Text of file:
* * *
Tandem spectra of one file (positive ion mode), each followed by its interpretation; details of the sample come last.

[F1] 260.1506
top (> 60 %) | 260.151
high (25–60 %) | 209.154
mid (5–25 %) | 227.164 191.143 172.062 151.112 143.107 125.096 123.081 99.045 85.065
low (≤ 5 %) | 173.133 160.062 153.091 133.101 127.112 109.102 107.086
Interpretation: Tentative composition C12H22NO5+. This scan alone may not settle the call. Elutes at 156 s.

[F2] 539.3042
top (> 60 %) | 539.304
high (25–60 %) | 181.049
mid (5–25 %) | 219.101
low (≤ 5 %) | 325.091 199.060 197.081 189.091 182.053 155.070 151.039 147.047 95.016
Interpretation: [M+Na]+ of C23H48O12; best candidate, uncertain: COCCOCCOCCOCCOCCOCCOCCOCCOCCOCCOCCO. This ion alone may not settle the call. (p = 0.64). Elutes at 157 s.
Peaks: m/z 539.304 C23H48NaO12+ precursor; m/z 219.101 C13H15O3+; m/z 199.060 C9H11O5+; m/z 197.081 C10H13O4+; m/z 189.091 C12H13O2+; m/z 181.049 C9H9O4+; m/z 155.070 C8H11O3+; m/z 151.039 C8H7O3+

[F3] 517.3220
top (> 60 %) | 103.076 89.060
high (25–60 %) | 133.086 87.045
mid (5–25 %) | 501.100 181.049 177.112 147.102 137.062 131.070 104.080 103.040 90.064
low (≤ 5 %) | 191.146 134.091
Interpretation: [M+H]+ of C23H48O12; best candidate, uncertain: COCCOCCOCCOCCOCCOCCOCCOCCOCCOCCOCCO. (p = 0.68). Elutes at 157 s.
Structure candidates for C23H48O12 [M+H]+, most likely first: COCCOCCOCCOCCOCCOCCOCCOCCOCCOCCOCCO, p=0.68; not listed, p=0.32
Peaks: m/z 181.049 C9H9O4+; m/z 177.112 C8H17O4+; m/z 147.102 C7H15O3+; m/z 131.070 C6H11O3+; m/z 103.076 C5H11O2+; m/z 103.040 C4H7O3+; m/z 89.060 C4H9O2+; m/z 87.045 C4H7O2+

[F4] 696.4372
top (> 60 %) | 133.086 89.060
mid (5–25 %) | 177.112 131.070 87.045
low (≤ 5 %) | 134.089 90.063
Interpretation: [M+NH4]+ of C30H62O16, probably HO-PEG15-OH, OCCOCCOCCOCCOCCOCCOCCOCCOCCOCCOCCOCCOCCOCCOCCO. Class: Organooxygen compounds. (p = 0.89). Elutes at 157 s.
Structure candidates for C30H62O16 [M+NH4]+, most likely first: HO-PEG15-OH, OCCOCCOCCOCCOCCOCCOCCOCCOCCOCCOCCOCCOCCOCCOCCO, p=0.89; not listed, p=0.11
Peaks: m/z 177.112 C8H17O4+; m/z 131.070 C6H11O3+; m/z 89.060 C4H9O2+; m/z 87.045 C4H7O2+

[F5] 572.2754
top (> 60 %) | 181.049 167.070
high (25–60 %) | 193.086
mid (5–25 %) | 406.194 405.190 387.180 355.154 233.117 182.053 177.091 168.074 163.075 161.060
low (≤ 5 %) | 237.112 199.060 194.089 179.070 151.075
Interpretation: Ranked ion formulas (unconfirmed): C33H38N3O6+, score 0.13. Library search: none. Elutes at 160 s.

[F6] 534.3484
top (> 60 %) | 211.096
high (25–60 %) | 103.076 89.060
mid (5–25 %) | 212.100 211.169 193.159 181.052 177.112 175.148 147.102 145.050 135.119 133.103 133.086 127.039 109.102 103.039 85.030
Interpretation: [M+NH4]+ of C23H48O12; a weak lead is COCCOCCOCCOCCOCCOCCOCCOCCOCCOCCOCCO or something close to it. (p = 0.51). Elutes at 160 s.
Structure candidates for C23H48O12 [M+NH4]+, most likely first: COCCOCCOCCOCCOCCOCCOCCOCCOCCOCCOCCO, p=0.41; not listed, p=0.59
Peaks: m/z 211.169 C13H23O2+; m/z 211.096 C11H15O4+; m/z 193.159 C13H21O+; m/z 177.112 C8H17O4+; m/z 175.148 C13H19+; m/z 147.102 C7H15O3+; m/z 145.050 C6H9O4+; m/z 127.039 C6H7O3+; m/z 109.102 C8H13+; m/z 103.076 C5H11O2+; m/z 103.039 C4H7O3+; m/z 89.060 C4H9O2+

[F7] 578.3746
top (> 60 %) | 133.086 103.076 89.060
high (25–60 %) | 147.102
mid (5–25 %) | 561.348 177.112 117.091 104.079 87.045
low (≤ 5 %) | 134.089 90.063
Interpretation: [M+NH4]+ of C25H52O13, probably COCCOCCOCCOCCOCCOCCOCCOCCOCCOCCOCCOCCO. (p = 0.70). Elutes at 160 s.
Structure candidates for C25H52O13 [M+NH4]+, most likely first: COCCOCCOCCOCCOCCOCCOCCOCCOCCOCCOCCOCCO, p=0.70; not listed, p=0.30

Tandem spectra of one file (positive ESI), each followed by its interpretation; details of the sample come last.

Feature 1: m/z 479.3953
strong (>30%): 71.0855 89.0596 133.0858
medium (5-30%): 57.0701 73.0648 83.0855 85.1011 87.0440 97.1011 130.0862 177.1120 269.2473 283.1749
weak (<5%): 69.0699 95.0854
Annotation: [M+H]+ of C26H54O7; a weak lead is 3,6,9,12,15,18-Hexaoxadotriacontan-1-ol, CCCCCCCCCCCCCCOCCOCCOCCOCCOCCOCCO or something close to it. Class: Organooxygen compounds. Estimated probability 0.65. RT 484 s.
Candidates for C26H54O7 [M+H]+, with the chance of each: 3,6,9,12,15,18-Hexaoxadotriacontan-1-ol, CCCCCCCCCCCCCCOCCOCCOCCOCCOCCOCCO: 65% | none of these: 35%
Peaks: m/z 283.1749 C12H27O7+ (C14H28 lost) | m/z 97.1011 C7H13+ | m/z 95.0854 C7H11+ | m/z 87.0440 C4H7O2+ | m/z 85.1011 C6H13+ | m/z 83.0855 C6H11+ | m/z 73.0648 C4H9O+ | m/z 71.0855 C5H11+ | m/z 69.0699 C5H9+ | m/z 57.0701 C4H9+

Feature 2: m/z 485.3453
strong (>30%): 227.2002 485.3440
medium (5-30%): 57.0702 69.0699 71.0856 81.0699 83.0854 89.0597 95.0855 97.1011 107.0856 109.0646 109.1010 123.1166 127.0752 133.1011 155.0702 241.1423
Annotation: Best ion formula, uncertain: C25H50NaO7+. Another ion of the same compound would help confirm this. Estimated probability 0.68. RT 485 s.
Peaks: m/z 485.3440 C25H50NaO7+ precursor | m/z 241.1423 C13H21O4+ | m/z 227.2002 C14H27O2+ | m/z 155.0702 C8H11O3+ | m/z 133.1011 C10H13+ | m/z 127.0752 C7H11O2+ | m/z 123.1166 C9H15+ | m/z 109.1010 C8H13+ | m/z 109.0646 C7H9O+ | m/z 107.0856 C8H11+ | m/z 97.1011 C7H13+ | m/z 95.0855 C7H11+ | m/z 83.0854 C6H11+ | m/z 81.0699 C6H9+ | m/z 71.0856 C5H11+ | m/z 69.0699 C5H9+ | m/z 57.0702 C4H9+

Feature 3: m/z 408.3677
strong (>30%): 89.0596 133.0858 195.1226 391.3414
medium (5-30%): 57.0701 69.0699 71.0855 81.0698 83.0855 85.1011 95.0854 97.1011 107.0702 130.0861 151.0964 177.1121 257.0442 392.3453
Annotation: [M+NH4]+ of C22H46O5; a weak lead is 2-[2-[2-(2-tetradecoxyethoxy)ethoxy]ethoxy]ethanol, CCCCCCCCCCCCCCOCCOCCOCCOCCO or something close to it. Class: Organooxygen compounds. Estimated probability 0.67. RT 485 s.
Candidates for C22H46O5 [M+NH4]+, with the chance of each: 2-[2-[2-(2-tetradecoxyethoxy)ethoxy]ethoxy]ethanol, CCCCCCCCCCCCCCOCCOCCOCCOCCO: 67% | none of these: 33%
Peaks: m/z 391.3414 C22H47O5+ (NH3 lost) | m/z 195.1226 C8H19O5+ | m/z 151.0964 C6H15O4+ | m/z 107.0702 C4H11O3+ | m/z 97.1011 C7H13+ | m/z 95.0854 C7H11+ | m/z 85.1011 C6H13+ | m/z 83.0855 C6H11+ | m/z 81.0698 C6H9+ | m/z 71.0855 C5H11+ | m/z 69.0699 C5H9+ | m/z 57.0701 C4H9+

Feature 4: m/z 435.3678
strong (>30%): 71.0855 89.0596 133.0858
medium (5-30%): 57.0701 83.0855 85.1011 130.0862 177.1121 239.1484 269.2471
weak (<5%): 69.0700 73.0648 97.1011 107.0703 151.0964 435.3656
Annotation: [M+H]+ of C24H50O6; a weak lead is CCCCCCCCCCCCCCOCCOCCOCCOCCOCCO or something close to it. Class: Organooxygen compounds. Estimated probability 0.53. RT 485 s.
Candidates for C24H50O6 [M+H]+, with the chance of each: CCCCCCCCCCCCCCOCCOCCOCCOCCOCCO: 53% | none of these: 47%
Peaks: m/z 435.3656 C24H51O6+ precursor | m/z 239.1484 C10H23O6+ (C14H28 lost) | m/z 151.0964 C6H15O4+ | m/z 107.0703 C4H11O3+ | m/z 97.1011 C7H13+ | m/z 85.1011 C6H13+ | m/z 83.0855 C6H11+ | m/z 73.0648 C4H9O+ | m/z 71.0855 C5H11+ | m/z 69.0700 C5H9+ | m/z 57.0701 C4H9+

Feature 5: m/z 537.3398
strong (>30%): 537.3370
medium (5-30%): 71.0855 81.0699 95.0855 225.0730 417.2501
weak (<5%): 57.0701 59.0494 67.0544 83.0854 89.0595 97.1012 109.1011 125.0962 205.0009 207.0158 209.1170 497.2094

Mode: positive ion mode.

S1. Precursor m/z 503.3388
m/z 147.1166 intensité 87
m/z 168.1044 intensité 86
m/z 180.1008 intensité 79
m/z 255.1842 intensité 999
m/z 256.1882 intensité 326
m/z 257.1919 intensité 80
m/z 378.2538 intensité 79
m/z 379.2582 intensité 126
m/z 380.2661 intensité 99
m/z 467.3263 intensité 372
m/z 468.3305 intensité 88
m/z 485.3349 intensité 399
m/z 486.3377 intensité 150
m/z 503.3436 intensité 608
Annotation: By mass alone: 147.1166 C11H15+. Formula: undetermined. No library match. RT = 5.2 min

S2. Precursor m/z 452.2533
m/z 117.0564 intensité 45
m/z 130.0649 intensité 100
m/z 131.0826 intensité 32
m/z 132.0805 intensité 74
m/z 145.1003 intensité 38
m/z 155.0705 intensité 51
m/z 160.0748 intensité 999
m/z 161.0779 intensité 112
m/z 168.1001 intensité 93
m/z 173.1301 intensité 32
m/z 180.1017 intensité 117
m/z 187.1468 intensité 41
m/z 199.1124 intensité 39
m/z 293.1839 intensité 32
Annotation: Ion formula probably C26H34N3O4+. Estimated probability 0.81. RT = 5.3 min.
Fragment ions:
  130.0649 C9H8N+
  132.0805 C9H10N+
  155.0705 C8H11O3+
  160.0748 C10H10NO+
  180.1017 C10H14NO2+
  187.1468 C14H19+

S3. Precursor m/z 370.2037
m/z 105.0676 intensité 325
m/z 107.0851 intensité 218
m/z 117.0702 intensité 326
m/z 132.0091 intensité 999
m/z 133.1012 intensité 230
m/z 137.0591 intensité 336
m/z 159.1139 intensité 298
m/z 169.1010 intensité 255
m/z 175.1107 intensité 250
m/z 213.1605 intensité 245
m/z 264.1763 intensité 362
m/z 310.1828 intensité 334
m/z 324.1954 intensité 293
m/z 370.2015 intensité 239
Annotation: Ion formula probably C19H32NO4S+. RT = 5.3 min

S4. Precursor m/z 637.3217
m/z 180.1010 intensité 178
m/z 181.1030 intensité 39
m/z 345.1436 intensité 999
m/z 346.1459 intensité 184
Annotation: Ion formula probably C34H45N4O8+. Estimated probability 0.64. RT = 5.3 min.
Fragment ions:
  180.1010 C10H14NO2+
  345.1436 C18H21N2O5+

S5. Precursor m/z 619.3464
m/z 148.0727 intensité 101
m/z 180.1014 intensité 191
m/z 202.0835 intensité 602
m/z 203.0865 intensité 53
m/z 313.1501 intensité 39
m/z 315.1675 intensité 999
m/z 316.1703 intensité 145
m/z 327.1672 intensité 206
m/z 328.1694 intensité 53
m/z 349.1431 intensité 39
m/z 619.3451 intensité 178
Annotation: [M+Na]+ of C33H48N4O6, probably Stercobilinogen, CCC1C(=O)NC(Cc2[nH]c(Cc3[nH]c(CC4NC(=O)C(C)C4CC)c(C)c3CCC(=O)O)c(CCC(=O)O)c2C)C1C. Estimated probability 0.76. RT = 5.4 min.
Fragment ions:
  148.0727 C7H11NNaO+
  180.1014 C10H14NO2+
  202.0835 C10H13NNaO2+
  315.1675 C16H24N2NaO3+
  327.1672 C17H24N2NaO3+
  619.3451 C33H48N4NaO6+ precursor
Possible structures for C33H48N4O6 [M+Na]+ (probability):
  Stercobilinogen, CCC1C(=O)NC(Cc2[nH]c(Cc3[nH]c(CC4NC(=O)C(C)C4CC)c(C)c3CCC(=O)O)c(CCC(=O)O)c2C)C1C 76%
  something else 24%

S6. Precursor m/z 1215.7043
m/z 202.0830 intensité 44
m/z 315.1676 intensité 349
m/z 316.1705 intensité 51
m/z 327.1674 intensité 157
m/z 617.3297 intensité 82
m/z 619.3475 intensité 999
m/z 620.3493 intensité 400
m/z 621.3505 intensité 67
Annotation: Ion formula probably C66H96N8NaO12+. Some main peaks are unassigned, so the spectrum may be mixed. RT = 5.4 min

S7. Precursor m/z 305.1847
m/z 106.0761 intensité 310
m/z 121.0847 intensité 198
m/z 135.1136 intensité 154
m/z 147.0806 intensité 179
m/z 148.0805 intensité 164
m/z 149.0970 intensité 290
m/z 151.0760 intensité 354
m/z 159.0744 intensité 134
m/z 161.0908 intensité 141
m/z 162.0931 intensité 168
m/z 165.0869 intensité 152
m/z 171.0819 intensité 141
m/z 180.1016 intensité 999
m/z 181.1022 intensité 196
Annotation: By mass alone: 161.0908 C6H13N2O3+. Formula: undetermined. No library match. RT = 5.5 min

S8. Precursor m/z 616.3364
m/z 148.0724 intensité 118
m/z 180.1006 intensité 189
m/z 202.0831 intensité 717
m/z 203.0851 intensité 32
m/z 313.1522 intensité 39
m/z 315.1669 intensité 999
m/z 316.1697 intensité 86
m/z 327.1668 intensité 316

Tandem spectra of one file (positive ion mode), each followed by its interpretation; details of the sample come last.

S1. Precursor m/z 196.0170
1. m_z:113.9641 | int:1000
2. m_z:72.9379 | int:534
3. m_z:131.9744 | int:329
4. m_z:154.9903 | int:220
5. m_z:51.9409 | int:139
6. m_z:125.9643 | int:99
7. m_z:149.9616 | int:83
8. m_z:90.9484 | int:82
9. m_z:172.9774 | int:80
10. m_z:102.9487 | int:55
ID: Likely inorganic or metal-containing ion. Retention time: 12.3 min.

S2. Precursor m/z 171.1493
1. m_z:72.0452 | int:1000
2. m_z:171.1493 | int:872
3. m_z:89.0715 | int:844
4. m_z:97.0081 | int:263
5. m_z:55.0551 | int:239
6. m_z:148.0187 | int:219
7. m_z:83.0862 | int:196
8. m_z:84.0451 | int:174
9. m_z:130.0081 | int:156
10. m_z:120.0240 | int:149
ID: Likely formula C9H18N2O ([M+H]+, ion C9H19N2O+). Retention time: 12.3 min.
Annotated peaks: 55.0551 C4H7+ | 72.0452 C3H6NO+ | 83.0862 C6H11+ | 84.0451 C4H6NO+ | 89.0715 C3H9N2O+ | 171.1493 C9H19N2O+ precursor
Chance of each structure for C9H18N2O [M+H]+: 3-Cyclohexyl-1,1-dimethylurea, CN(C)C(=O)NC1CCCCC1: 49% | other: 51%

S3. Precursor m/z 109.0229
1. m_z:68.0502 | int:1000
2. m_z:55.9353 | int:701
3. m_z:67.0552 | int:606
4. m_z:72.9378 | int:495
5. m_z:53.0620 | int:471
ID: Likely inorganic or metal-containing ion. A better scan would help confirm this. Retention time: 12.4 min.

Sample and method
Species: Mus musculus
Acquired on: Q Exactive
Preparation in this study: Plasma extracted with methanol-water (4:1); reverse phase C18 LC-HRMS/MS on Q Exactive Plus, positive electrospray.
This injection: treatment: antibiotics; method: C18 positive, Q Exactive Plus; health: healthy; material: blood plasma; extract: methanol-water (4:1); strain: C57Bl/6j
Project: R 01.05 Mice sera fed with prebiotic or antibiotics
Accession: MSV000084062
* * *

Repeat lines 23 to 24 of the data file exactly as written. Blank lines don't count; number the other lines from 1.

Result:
[F4] 696.4372
top (> 60 %) | 133.086 89.060